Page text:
How do we convince guys to investigate and prosecute themselves? Vote in new ones and prosecute the old ones to prevent breaches of the public trust in the future. The government is run by people with the integrity of ghetto pimps.

  2. 3


    I am of two minds on this, as I haven’t quite reasoned an equitable solution, both for the congresspeople, and the populace.

    If one were to limit, or even place in stasis, the investment holdings of congresspeople, it would address the problem of there being conflict of interest on their votes for certain bills, but only to a point. However, it would also remove the freedom of association for those congresspeople, and I do not support that.

    Something needs to be done though, as it is outrageous that a congressperson votes, on certain bills, may be influenced more heavily by his own investment holdings than his constituency.

  3. 4



    Understandable that Congress needs to maintain their ability to choose, associate and invest in whatever they want, johngalt. That’s not my issue.

    What is my issue is that there is a law for insider trading for private investors, but holds Congress members immune. No one in this country should be above the law. If there is a bill that contains conditions that can affect their personal portfolios for profit, they should have to disclose and abstain from voting. This might leave about 10 Congress members able to vote on any legislation, eh? LOL

    Now I know that the latter is rather a tongue in cheek suggestion. Having an elected representative recuse themselves from a vote because of a conflict of interest does more damage to the constituents who lose their voice in legislation, so that really doesn’t work either.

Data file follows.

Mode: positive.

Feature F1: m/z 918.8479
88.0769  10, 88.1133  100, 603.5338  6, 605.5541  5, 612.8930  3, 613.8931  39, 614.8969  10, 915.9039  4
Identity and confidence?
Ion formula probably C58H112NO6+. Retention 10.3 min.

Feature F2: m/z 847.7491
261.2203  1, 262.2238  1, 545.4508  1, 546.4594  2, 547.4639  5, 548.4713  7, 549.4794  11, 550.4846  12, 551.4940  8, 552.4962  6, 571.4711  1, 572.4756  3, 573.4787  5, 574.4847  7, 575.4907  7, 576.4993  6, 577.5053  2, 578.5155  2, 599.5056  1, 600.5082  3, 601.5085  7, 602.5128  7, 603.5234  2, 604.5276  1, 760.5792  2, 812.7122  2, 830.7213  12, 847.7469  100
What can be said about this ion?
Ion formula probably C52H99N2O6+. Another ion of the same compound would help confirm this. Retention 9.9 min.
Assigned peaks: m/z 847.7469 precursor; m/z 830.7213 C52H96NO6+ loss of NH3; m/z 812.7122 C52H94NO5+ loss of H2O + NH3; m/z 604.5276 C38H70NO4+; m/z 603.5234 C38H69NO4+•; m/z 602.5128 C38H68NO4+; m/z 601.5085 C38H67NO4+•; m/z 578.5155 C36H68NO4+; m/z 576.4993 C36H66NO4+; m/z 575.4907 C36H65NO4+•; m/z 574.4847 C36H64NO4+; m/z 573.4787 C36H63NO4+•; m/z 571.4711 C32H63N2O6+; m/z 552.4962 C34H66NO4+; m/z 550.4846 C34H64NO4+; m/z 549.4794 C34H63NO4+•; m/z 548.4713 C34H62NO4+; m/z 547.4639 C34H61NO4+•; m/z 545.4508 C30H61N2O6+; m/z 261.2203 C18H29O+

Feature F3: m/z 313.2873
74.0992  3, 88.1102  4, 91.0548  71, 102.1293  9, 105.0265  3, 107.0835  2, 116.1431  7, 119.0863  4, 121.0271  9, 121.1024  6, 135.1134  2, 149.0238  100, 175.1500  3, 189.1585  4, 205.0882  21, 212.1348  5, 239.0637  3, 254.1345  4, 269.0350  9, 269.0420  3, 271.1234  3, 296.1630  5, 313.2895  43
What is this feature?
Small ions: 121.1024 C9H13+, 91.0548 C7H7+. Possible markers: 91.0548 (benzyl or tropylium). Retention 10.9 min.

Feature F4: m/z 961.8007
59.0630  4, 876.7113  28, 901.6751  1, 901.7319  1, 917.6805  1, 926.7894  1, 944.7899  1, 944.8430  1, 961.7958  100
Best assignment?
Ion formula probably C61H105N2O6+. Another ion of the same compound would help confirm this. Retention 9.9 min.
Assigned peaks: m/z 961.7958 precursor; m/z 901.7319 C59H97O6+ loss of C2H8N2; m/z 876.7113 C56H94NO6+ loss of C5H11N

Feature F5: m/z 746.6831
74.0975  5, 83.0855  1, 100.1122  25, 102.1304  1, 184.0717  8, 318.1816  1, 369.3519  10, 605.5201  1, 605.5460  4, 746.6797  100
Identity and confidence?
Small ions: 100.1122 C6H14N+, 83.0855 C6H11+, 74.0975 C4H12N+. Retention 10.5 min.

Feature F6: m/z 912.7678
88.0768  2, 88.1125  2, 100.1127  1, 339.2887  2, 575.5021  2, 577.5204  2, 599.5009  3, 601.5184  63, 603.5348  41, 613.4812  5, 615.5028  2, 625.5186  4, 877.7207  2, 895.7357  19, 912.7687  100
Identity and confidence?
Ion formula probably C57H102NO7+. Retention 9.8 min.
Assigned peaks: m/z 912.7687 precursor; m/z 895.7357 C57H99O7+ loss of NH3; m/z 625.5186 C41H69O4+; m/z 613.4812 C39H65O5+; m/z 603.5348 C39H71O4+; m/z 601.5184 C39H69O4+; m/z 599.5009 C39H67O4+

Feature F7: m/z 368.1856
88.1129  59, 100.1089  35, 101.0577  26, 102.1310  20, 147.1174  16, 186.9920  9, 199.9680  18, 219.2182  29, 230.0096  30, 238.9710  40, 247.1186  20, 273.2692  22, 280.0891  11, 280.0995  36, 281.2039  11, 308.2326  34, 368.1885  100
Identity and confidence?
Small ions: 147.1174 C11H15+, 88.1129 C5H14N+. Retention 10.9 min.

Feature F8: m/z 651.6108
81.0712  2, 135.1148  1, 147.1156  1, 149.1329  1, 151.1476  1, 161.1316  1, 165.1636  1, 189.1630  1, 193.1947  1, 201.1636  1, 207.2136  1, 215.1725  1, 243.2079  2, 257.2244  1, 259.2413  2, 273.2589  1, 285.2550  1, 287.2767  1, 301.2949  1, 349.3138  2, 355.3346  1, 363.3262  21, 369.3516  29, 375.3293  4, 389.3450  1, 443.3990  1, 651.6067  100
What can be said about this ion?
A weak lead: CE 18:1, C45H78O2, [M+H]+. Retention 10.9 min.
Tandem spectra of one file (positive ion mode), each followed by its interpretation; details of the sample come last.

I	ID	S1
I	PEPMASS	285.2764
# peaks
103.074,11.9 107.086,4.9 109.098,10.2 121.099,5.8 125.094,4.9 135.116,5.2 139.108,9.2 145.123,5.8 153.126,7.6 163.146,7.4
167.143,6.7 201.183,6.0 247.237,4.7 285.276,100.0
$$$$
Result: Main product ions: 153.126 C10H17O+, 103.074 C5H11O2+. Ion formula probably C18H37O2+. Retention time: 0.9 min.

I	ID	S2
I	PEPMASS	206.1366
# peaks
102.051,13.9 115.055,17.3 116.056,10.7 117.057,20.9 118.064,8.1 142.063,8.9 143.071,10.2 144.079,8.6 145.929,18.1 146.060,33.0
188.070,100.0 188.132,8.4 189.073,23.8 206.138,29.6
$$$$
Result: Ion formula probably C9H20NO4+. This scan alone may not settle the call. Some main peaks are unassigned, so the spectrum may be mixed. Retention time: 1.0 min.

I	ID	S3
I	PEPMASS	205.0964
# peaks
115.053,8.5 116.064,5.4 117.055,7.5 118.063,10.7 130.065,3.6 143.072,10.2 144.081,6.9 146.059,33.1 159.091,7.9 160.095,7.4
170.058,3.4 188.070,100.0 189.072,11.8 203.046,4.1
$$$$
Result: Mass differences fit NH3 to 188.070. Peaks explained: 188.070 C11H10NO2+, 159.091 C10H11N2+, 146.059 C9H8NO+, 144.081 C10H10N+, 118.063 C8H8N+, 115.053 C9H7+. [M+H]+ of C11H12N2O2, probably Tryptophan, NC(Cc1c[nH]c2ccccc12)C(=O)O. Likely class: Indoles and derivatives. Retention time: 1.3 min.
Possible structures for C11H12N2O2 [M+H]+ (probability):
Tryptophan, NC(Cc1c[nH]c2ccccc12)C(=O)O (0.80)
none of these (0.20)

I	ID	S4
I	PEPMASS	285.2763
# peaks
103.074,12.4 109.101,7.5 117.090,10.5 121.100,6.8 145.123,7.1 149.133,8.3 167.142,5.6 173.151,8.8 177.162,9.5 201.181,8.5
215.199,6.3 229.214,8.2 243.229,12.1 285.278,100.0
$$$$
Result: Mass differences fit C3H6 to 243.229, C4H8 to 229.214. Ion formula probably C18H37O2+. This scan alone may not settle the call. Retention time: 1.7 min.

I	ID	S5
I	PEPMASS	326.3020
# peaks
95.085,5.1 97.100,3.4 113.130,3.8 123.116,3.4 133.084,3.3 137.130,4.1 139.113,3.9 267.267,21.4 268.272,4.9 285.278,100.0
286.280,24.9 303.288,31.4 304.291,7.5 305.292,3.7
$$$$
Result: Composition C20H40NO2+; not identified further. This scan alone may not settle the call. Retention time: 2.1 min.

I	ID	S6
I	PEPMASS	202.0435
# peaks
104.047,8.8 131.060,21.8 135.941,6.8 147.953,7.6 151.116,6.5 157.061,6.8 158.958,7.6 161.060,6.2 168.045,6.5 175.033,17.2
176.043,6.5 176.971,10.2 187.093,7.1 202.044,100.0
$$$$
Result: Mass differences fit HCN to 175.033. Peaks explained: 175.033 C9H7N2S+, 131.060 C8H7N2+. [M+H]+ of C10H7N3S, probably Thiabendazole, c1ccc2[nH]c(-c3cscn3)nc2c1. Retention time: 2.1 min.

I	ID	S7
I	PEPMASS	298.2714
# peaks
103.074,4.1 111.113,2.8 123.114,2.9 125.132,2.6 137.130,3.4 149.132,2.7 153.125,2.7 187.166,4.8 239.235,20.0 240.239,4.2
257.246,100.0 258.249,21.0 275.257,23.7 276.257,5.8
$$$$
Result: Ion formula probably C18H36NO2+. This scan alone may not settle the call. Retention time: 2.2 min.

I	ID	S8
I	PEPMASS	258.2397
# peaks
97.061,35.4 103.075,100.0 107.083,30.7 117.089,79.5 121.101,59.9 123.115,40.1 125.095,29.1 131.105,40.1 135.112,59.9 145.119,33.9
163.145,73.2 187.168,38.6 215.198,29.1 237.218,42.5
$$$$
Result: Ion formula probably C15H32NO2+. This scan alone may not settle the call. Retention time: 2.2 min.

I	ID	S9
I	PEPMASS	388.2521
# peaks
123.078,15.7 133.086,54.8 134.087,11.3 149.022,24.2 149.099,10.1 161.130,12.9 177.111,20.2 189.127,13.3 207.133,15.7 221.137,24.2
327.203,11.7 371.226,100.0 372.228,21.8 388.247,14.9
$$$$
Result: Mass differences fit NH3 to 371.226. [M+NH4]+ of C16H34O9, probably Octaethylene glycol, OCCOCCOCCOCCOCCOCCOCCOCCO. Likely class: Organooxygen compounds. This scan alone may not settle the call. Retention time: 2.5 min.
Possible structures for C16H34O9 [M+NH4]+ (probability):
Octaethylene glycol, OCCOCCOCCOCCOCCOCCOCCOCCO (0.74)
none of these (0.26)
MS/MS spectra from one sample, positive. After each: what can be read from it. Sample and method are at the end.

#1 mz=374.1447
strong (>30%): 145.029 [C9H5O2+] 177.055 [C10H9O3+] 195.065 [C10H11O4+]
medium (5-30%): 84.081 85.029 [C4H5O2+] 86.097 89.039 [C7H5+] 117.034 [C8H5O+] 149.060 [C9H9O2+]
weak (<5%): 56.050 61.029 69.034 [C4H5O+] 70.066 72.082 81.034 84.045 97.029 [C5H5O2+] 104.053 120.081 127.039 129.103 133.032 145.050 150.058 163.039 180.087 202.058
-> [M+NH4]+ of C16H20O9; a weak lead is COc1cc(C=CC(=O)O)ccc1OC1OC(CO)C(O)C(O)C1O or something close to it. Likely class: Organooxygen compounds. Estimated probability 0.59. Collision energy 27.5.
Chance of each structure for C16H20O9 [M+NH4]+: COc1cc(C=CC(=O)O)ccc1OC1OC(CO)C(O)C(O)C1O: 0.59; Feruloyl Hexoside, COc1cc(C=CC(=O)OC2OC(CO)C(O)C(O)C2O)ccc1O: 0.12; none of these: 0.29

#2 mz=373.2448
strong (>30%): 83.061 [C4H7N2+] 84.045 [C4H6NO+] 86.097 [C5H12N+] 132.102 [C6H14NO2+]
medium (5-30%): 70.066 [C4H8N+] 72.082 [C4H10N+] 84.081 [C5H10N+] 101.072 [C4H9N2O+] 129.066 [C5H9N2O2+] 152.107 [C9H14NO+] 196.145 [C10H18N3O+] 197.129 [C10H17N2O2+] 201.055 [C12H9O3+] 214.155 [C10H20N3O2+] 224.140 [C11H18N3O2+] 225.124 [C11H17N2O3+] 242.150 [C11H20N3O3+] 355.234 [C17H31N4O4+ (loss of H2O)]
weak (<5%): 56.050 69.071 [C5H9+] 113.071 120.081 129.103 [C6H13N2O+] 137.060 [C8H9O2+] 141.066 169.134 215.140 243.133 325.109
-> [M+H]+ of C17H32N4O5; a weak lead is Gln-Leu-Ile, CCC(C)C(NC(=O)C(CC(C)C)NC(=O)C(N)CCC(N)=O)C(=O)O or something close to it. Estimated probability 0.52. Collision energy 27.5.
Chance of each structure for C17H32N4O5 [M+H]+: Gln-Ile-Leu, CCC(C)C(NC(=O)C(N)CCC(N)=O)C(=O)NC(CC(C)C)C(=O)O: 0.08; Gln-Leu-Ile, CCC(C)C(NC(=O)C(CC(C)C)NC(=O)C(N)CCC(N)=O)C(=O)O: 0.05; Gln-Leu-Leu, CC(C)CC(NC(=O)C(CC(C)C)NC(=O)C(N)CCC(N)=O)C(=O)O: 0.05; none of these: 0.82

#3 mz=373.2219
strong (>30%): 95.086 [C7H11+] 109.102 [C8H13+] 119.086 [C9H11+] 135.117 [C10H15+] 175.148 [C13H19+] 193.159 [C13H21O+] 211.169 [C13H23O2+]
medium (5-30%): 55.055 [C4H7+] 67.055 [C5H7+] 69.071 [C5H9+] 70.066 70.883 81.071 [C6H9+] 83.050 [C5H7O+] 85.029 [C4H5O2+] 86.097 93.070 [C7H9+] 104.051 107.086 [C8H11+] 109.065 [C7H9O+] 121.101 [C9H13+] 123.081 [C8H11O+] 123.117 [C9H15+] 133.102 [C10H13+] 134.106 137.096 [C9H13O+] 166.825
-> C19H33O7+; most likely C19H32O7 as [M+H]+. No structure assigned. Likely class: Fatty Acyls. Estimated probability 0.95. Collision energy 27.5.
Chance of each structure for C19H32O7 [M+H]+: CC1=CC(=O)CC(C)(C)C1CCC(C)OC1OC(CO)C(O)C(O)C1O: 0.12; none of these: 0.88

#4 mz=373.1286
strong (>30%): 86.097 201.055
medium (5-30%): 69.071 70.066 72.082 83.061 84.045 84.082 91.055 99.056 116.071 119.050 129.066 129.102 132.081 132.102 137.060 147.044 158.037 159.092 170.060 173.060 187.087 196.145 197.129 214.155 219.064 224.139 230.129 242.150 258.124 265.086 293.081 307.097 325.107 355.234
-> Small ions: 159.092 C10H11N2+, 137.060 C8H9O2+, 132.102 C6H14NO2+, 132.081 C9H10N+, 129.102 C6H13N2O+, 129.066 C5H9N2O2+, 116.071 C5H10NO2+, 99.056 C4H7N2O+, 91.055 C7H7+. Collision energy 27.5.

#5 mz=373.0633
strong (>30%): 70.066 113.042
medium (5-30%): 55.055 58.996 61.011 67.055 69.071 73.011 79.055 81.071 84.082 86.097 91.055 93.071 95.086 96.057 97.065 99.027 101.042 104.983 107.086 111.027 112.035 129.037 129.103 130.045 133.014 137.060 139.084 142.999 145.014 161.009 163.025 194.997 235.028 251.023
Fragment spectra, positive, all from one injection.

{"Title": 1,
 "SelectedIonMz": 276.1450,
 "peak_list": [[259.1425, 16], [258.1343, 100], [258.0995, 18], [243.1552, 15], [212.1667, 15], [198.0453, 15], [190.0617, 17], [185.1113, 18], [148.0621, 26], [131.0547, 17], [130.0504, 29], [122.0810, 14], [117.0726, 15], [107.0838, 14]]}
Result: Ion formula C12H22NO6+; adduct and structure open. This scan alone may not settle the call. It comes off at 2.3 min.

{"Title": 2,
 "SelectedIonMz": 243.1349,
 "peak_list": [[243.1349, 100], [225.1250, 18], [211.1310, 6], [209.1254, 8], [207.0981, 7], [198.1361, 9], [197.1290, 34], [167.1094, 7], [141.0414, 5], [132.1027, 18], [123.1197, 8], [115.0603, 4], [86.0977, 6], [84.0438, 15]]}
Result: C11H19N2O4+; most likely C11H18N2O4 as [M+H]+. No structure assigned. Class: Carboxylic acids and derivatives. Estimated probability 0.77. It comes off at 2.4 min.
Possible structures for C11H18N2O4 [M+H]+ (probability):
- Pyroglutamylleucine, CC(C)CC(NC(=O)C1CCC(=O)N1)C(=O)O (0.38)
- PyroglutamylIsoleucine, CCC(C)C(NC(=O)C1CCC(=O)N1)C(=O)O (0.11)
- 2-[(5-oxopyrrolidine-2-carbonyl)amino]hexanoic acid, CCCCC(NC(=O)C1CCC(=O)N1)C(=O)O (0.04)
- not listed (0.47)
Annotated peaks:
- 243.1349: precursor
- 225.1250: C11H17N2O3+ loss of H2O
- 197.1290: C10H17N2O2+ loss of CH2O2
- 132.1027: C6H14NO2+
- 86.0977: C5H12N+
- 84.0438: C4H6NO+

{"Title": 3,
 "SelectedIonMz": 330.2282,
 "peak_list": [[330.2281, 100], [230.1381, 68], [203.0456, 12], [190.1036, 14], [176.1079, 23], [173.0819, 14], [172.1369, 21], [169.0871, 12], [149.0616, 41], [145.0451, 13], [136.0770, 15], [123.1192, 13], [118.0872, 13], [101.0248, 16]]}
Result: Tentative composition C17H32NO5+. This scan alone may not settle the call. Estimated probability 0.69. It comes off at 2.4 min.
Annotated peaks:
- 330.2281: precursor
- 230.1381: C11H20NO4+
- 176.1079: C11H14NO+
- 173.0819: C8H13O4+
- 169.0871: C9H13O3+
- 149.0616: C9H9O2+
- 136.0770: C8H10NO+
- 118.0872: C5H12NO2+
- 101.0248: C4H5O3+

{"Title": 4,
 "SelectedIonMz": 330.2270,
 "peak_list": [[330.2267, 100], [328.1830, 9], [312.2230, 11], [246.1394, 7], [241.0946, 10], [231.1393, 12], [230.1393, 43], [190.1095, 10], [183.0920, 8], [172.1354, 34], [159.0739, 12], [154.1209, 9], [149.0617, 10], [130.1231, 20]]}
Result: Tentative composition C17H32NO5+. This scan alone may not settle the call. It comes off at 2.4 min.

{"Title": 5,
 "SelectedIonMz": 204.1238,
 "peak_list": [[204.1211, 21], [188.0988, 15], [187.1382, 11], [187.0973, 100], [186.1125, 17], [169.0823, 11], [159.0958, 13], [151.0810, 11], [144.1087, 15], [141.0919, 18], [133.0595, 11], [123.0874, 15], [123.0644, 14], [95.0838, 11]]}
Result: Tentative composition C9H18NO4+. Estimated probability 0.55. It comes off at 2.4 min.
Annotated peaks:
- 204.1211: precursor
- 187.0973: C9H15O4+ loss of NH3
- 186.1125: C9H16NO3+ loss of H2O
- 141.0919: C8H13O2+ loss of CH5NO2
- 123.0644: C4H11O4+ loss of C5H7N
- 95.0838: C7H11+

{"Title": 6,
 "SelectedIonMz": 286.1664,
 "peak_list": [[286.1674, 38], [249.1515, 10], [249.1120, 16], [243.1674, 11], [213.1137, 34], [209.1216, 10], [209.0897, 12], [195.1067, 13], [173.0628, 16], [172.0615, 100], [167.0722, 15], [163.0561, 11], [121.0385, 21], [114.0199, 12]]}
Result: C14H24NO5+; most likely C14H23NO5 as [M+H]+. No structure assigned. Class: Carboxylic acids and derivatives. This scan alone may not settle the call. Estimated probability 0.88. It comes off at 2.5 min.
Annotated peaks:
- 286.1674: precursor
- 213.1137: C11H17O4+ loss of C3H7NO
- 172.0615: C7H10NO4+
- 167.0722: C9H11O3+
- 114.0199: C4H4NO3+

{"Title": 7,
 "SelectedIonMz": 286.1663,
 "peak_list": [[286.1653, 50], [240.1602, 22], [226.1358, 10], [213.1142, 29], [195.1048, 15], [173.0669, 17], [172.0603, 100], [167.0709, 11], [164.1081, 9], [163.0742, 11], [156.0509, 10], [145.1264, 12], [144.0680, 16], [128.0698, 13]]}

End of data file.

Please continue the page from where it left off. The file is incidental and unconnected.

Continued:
In the long run, I think that the trading finances of Congress members should be scrutinized annually for anomalies and, if found they are profiting from inside non public information, they should be penalized as the law provides. Consider this fiscal “body pat” as akin to Congress mandating that drug tests be regularly performed on some employees, but not themselves. Since cash is apparently their drug of choice, they should also have random and regular “pee” checks.

  4. 5

    oil guy from Alberta

    First, the major oil companies were receiving 4 billion in subsidies. Then, the story changed that it was medium to small companies. Then, they were not subsidies, but write offs or tax deductions. Now, the conclusion is that these deductions are applicable to all companies across N America. Its nothing but anti oil production propaganda.
    New or old oil, and depletion allowances. Great method to apply new well head taxes, completely under the radar.
    Politicians are subsidizing Green Energy by how much? Politicians are on the ground floor as investors in this green energy and the taxpayers are paying the risk and general operations of this enormous scam.
    Crap and Trade. Why hasn’t this died, yet? Politicians lining up to sell hot air.
    Politicians policing themselves? lol.

  5. 6

    Gary G. Swenchonis